Meant as introductory reading into the wiles of the most recognized name in high finance on earth, Winston Overton’s Wall Street Scandals minces no words and pulls no punches in exposing what is rotten at the heart of Wall Street and its stock exchanges. Overton, an insider who has worked in the Street since the seventies, presents the mechanics of greed that provides motivation for financial institutions’ reason for being. Eye-opening and educational, Wall Street Scandals gives broad coverage on the why’s and wherefore’s of this bastion of capitalism’s imminent demise. The historical forces that gave birth to it, shaped it, and propelled it into becoming a seemingly invincible monolith will destroy it in the end.
From the history of the Capital Trading Exchange (and its infamous episodes), to an analysis of the Occupy Wall Street Movement, from legal battles and prosecution of financial criminals, Overton ably fulfills the promise of his book’s title. Greed seems to have become axiomatic in the capitalist world when and where large amounts of money and men meet. Overton finds this all too true and readers will have their fill of details on illicit trading in the mega-corporations and financial chambers of New York. Readers will find it all an awesome display of excess and bloated egos as Wall Street Scandals tells the tales of shady business practices influencing historical events directly affecting the economy, not just of the United States, but of those parts of the world that corporations have investments in.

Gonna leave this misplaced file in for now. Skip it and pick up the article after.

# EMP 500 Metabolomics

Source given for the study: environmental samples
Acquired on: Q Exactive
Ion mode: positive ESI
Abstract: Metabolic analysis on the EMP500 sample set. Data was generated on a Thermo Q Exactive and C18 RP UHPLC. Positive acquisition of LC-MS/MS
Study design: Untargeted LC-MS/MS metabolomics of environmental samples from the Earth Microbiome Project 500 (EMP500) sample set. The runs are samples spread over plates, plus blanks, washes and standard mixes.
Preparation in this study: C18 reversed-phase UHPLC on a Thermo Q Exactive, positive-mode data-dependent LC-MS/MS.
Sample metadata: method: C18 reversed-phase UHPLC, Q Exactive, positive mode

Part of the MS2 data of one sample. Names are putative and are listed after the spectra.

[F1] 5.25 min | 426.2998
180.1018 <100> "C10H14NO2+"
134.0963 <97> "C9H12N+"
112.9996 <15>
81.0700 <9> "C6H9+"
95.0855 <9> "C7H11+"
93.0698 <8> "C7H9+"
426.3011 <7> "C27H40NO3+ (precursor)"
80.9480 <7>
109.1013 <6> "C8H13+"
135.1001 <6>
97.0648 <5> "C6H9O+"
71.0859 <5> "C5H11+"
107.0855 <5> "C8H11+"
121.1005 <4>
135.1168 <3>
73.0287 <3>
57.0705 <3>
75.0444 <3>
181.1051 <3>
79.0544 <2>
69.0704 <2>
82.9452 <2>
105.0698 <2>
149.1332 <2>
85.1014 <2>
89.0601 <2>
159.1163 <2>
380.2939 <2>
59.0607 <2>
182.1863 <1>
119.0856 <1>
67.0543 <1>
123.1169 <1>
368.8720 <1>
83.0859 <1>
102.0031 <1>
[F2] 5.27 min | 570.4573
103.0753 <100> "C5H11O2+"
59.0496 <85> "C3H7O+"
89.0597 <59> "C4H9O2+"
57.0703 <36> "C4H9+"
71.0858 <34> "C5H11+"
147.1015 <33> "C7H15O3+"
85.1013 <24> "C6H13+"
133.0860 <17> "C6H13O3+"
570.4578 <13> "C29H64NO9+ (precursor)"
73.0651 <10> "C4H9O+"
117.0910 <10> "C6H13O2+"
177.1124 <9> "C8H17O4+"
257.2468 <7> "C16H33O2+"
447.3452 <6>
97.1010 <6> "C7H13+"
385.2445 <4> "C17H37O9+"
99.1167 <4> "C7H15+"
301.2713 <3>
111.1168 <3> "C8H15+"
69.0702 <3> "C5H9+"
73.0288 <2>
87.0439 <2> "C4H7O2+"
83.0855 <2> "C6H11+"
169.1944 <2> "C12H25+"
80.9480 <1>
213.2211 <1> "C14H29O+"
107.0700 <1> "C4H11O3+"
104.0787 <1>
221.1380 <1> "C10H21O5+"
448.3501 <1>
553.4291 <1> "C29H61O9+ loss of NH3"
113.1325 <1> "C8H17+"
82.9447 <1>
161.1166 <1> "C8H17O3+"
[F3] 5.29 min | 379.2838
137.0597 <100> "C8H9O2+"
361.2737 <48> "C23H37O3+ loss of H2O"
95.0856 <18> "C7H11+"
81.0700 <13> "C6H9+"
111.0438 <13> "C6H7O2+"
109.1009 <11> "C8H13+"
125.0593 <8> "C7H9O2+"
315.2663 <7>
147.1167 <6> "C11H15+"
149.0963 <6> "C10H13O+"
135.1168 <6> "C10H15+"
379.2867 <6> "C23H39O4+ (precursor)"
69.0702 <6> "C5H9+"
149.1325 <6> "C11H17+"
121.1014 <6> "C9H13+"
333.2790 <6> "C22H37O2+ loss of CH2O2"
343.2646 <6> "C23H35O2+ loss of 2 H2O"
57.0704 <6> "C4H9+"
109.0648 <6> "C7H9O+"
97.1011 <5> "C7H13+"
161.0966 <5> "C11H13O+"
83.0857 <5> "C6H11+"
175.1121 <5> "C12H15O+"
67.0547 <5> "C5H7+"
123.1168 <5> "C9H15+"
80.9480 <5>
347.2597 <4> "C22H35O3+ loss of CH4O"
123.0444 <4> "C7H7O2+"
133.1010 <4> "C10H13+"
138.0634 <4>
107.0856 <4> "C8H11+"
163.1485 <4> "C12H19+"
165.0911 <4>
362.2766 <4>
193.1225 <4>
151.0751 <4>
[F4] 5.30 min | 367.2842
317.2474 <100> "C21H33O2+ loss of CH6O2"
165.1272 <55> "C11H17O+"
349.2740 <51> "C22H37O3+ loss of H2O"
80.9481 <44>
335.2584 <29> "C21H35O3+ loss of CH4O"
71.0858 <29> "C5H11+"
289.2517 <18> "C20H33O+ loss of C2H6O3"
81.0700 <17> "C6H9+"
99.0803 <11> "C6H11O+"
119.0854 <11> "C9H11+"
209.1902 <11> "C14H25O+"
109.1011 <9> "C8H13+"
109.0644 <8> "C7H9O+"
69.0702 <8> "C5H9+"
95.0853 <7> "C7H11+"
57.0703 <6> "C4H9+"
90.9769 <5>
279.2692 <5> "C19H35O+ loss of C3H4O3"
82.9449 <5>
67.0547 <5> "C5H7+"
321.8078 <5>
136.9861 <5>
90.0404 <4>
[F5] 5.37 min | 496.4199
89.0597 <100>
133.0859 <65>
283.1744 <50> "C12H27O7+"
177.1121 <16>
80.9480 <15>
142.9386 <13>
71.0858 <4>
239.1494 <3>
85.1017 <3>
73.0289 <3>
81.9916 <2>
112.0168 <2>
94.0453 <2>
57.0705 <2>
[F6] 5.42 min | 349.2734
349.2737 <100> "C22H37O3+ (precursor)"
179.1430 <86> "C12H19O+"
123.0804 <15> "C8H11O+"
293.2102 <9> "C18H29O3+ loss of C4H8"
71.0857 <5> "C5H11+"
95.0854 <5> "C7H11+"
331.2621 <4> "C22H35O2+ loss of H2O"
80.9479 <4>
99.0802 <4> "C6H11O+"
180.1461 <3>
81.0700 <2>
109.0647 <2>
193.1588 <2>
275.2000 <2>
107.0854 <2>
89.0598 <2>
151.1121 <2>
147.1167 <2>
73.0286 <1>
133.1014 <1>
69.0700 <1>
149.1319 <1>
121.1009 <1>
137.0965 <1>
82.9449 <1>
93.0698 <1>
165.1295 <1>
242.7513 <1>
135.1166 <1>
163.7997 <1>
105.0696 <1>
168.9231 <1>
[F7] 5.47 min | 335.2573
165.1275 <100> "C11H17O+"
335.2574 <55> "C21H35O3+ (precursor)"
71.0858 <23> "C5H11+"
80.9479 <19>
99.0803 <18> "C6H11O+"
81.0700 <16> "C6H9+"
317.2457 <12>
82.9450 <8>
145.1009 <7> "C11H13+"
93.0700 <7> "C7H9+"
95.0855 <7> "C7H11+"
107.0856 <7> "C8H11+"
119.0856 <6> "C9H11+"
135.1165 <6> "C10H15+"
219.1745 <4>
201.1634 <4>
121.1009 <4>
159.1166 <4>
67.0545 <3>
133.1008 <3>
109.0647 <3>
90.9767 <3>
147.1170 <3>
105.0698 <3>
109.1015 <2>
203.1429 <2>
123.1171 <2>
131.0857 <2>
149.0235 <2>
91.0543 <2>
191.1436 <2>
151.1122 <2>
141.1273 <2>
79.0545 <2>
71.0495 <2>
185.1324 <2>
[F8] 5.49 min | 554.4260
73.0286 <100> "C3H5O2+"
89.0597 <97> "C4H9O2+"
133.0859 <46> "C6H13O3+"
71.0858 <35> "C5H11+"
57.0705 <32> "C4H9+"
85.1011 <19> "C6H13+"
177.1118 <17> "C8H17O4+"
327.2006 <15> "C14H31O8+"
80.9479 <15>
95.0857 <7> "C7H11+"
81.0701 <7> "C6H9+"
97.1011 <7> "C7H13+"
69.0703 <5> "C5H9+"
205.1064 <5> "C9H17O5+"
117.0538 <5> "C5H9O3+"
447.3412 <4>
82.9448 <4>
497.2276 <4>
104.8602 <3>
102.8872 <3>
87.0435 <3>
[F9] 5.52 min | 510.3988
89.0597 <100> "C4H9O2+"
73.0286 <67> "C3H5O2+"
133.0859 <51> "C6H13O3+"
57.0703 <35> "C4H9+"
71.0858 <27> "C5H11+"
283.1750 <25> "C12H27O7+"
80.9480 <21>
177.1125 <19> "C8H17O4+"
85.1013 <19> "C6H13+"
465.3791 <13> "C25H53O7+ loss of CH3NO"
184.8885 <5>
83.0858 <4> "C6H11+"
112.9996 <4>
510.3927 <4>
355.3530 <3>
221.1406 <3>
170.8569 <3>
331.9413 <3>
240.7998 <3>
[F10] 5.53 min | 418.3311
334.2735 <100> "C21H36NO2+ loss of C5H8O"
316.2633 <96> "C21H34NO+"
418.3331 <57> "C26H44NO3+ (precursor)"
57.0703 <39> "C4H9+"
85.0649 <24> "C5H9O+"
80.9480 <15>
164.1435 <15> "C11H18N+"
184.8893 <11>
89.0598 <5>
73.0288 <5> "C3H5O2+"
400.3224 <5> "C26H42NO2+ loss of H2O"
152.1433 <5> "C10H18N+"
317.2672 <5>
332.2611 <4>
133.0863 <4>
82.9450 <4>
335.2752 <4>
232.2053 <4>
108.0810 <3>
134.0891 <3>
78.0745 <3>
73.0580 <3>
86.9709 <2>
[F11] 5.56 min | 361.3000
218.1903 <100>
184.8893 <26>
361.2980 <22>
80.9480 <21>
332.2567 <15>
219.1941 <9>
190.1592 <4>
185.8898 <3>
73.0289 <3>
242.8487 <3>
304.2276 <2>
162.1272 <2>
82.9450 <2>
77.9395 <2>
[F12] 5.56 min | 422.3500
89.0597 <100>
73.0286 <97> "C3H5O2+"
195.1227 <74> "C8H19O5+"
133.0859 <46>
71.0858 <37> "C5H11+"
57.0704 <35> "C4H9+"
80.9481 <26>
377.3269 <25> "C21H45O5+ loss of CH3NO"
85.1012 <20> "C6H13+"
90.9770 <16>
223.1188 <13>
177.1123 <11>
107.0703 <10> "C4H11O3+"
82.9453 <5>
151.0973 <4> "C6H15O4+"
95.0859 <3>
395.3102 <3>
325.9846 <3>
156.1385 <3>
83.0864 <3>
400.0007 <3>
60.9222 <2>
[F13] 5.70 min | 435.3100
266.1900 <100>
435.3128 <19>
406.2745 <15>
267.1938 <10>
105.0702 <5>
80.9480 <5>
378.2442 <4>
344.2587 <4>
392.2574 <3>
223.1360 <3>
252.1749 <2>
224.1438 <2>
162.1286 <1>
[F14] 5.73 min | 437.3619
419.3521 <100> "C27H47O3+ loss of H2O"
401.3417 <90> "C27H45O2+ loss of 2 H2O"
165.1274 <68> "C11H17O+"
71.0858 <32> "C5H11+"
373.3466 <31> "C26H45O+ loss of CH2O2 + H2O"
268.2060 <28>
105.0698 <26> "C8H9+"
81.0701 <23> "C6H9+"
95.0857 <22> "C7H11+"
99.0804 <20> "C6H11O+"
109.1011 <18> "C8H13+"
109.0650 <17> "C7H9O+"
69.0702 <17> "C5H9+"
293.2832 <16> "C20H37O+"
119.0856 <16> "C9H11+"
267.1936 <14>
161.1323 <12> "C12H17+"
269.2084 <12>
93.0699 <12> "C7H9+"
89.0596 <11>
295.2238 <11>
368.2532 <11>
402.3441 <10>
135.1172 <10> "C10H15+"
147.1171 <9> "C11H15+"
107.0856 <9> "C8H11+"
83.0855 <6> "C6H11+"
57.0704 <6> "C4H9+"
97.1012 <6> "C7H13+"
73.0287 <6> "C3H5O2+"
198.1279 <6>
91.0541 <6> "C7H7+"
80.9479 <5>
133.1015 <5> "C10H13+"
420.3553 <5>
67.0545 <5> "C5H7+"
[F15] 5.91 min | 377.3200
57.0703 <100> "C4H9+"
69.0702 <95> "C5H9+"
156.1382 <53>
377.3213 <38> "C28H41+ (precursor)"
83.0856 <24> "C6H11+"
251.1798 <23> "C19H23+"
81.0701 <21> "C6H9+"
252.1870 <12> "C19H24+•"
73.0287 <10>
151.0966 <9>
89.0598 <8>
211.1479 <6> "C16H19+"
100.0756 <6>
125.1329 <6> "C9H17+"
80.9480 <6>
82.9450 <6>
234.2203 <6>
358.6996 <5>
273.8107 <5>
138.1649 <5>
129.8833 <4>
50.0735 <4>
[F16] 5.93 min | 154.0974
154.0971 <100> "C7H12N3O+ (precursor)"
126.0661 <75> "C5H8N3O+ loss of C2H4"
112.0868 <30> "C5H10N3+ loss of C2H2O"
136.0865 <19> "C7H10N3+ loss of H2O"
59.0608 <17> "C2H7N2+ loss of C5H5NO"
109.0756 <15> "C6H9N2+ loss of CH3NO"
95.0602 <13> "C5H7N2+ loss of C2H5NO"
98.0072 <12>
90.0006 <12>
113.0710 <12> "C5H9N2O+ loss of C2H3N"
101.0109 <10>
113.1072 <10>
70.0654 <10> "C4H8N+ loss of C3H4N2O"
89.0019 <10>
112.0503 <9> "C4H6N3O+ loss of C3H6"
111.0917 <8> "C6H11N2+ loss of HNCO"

Susan Shapiro in her book Wayward Capitalists (1984) advises, “People, who have too little faith in their potential or business acumen to attempt a business venture on their own, turn their money over to complete strangers to do that very thing.” This is key to the seemingly unstoppable magnetism of Wall Street. From junk bonds to Ponzi schemes, it has promised riches to many innocent sheep only to fleece them. (Overton also covers the part wherein investors are given the smarts in Wall Street trading.) There has been no lack, though, of government and popular action against the rut of criminality Wall Street is mired in and there is a groundswell of agreement that its institutions should be changed inside out. Wall Street Scandals strikes a very strong blow that might finally start the demolition of Wall Street’s respective façade, start the clean-up of its rotten insides, and lay the foundations of the new day of financial sanity.